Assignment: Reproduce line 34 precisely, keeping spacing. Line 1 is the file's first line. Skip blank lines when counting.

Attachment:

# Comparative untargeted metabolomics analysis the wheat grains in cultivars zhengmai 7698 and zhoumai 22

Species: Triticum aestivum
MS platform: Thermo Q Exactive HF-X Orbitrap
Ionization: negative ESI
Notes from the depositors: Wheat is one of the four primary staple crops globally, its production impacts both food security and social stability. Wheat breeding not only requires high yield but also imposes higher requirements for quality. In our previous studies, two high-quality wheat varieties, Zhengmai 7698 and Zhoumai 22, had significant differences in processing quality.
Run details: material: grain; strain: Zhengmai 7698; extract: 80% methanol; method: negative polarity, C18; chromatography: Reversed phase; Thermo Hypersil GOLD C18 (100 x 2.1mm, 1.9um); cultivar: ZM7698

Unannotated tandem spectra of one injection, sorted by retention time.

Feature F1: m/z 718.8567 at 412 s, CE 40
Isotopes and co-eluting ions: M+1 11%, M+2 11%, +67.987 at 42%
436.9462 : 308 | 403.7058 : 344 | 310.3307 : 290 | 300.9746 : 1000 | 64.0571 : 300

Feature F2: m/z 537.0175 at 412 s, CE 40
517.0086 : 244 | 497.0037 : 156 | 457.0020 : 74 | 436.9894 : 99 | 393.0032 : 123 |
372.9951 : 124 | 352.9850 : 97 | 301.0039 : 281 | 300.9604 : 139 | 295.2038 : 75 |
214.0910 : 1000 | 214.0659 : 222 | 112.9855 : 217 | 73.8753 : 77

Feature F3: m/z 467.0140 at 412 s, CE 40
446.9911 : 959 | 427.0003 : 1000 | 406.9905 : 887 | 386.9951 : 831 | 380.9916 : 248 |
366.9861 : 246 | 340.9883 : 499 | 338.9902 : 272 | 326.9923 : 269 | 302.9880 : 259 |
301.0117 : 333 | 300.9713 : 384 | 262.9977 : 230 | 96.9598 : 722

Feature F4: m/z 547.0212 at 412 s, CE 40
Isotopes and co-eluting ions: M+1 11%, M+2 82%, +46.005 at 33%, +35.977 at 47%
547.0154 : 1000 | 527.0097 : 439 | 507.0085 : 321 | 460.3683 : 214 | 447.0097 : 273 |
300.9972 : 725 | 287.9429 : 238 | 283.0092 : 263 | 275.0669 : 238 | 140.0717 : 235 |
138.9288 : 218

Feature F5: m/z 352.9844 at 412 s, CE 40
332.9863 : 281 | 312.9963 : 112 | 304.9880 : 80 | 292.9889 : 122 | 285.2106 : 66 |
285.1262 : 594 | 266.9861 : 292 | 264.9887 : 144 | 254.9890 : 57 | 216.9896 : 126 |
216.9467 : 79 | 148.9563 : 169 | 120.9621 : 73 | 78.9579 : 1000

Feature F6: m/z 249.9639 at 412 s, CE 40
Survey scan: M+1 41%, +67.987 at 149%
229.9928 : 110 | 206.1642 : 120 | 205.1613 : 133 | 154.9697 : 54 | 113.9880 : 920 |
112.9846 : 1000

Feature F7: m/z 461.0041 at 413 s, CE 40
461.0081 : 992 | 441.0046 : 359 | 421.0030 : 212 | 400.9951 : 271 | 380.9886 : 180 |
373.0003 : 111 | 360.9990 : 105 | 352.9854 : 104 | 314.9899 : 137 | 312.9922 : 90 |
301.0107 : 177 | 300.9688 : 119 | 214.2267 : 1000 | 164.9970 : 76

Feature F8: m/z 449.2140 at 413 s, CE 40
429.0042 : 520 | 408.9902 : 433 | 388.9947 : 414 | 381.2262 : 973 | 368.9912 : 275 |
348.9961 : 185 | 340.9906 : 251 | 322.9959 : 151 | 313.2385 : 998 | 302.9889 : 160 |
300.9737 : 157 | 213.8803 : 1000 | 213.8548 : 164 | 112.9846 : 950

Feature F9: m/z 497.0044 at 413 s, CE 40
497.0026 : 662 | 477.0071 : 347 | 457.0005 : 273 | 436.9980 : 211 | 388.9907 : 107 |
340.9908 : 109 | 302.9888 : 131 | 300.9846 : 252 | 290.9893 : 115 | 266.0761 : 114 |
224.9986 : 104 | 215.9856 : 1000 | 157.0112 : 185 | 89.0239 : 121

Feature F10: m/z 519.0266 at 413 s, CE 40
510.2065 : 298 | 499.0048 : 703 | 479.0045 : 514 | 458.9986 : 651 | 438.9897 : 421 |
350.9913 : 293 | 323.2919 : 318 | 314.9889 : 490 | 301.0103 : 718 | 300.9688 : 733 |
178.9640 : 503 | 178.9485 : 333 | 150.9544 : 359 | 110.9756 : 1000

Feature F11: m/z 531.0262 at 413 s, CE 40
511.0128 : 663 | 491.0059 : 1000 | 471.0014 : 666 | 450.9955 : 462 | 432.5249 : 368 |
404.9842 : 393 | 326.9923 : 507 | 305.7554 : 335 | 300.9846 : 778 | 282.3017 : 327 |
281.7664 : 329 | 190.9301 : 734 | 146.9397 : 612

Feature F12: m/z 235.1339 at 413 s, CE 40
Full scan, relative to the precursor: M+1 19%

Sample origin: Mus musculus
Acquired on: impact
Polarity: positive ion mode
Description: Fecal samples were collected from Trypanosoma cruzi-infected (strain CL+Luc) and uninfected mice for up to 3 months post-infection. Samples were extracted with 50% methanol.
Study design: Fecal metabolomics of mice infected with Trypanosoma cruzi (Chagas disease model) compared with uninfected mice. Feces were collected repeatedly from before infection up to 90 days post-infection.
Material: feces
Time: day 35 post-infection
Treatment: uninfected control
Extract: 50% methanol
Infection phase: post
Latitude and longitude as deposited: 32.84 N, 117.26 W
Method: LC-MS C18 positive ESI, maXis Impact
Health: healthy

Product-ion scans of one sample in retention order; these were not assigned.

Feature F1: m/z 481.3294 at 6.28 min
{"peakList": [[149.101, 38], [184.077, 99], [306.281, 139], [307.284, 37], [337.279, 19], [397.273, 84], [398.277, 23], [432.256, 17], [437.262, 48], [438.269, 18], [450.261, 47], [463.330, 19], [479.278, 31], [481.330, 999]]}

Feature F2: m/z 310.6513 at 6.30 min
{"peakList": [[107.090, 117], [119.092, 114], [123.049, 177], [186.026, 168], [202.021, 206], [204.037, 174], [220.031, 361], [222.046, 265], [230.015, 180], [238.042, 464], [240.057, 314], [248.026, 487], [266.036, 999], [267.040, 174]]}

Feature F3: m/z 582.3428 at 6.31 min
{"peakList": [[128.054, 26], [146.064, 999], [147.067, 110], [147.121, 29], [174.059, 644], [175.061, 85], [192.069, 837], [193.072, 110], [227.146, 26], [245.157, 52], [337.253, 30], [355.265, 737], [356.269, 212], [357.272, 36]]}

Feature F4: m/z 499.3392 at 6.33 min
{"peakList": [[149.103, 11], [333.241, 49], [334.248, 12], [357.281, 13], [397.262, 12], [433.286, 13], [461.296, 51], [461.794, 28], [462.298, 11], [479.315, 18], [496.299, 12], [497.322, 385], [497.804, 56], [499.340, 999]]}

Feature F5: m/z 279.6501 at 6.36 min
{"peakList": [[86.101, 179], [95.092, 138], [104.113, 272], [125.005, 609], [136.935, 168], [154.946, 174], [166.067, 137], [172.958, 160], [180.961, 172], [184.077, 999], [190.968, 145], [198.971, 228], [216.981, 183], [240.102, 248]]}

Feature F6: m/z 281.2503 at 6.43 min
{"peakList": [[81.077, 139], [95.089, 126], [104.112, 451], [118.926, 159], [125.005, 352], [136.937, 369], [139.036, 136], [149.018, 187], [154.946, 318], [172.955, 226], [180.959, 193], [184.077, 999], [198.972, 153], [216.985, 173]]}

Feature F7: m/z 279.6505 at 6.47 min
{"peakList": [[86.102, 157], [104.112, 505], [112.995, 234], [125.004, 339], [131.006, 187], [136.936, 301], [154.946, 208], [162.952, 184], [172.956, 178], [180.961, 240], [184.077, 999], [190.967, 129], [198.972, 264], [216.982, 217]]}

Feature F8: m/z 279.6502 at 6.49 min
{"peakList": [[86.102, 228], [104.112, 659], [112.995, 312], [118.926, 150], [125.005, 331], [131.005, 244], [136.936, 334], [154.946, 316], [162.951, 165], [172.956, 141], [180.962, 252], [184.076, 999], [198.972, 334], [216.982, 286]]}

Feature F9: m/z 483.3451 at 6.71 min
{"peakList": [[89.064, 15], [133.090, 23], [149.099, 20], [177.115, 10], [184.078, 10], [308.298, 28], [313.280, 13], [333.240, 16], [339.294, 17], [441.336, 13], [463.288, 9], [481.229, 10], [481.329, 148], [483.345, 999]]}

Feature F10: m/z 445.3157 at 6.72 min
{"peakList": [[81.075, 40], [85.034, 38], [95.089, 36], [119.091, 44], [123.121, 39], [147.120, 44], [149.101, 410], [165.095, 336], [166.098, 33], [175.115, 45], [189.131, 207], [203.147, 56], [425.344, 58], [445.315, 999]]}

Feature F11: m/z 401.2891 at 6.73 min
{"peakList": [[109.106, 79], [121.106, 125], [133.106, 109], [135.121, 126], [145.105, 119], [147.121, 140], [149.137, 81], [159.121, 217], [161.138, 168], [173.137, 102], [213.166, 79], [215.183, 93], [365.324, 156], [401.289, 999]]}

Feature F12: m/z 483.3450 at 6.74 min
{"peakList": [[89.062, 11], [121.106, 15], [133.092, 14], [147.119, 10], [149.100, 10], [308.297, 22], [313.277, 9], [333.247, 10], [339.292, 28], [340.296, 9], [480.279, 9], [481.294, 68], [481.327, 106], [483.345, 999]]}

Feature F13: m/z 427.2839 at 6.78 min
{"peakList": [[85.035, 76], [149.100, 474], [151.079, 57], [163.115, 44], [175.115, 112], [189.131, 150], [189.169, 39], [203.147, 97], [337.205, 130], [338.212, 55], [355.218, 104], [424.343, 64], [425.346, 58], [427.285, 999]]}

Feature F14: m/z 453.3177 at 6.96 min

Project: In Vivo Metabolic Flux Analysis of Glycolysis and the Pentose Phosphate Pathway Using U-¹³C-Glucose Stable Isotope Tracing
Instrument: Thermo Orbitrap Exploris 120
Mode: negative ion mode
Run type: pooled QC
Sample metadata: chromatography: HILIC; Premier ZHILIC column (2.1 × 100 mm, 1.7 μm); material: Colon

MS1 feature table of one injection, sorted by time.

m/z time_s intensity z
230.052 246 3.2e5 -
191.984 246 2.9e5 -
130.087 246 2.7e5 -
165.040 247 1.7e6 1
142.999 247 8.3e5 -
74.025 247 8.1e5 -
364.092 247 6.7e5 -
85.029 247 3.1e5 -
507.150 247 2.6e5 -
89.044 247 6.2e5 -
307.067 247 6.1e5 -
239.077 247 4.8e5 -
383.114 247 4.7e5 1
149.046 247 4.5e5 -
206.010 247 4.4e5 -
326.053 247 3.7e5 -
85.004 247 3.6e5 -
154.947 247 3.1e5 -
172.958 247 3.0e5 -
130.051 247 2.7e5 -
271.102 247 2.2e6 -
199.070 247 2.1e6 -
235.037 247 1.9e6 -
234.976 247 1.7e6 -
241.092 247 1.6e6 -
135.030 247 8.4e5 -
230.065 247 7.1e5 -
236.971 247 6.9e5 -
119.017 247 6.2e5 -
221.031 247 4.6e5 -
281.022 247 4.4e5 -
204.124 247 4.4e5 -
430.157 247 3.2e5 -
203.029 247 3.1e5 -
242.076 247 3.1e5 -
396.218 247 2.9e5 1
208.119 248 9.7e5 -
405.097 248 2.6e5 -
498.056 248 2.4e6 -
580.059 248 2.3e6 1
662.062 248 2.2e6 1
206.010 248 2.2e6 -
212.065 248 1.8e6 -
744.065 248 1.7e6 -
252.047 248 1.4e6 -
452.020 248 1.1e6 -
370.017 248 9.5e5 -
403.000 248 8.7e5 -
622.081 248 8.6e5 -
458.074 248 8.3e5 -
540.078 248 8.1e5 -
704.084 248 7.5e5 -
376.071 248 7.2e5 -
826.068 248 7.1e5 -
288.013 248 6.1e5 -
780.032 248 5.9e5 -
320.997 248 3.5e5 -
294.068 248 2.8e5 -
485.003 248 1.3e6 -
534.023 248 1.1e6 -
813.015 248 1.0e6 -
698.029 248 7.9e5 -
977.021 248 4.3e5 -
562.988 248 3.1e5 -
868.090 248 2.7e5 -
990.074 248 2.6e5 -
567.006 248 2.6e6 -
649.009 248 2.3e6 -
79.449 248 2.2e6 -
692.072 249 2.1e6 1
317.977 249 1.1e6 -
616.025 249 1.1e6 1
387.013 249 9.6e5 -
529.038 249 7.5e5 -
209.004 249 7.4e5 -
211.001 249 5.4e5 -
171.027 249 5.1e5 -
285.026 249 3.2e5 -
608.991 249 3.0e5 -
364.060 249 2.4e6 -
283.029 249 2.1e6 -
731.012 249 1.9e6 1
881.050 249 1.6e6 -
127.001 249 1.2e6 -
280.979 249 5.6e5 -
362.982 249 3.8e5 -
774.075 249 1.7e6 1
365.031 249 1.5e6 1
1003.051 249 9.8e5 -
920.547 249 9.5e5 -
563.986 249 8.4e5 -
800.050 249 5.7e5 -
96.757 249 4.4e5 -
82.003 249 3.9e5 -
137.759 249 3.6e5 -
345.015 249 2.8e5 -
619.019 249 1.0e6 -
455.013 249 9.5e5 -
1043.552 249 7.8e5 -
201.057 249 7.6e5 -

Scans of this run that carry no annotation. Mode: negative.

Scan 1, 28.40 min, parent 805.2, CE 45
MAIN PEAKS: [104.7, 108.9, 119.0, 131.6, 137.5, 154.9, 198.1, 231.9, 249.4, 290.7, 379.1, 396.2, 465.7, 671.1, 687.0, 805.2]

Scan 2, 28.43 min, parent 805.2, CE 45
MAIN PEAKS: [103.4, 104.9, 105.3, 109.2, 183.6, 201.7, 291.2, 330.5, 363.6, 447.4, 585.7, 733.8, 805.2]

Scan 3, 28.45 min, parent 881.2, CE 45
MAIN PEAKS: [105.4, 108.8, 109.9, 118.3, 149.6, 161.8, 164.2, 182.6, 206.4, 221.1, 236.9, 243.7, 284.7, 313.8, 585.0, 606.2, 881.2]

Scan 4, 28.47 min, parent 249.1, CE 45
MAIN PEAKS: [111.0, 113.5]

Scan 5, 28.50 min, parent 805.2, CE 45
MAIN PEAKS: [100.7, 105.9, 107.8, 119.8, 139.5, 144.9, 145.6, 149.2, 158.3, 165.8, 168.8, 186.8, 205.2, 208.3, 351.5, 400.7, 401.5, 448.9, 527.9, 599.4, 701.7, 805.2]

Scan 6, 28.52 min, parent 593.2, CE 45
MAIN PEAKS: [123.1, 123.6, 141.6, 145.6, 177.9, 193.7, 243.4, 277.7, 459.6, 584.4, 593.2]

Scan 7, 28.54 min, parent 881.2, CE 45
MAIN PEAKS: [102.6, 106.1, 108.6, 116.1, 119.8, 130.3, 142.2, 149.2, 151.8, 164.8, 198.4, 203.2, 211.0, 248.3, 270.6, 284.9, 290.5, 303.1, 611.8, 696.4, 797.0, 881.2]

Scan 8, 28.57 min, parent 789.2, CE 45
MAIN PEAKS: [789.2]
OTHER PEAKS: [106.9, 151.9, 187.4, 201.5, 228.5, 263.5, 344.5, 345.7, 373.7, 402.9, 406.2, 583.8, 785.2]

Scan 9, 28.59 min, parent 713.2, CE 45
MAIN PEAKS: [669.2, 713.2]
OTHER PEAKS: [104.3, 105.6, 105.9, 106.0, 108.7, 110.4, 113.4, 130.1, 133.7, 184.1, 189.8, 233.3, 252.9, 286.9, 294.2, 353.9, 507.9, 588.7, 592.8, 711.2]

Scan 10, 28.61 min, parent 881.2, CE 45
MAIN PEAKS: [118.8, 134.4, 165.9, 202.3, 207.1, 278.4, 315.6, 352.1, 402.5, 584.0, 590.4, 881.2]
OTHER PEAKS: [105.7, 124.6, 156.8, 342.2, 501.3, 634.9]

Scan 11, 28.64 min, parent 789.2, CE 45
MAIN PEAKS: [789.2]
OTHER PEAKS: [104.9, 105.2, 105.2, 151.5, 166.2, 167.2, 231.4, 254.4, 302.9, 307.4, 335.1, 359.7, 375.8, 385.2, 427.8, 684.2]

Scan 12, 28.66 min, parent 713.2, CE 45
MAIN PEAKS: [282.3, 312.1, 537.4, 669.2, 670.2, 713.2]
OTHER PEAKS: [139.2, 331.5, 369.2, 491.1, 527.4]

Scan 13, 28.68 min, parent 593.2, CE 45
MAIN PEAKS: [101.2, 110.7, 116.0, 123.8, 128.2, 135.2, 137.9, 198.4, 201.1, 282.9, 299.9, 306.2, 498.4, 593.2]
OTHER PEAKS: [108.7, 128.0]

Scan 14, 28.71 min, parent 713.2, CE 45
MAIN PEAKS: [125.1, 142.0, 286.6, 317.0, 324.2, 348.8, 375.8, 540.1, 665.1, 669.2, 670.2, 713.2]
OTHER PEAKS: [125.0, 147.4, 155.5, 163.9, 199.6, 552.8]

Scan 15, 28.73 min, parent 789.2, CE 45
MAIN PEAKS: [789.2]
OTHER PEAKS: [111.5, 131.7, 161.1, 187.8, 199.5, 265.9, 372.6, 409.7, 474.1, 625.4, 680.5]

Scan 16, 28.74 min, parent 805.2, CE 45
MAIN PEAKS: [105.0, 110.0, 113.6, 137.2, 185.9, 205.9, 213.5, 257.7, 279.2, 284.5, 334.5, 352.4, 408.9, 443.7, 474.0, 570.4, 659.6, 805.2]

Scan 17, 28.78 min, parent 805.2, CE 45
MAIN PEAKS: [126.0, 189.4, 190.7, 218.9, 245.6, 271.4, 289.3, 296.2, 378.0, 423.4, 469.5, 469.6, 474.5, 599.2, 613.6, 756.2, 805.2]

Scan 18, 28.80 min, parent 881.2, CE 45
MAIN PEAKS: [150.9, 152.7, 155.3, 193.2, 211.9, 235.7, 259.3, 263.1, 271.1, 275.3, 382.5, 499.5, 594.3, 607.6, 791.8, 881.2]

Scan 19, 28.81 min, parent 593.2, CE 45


373.0003 : 111 | 360.9990 : 105 | 352.9854 : 104 | 314.9899 : 137 | 312.9922 : 90 |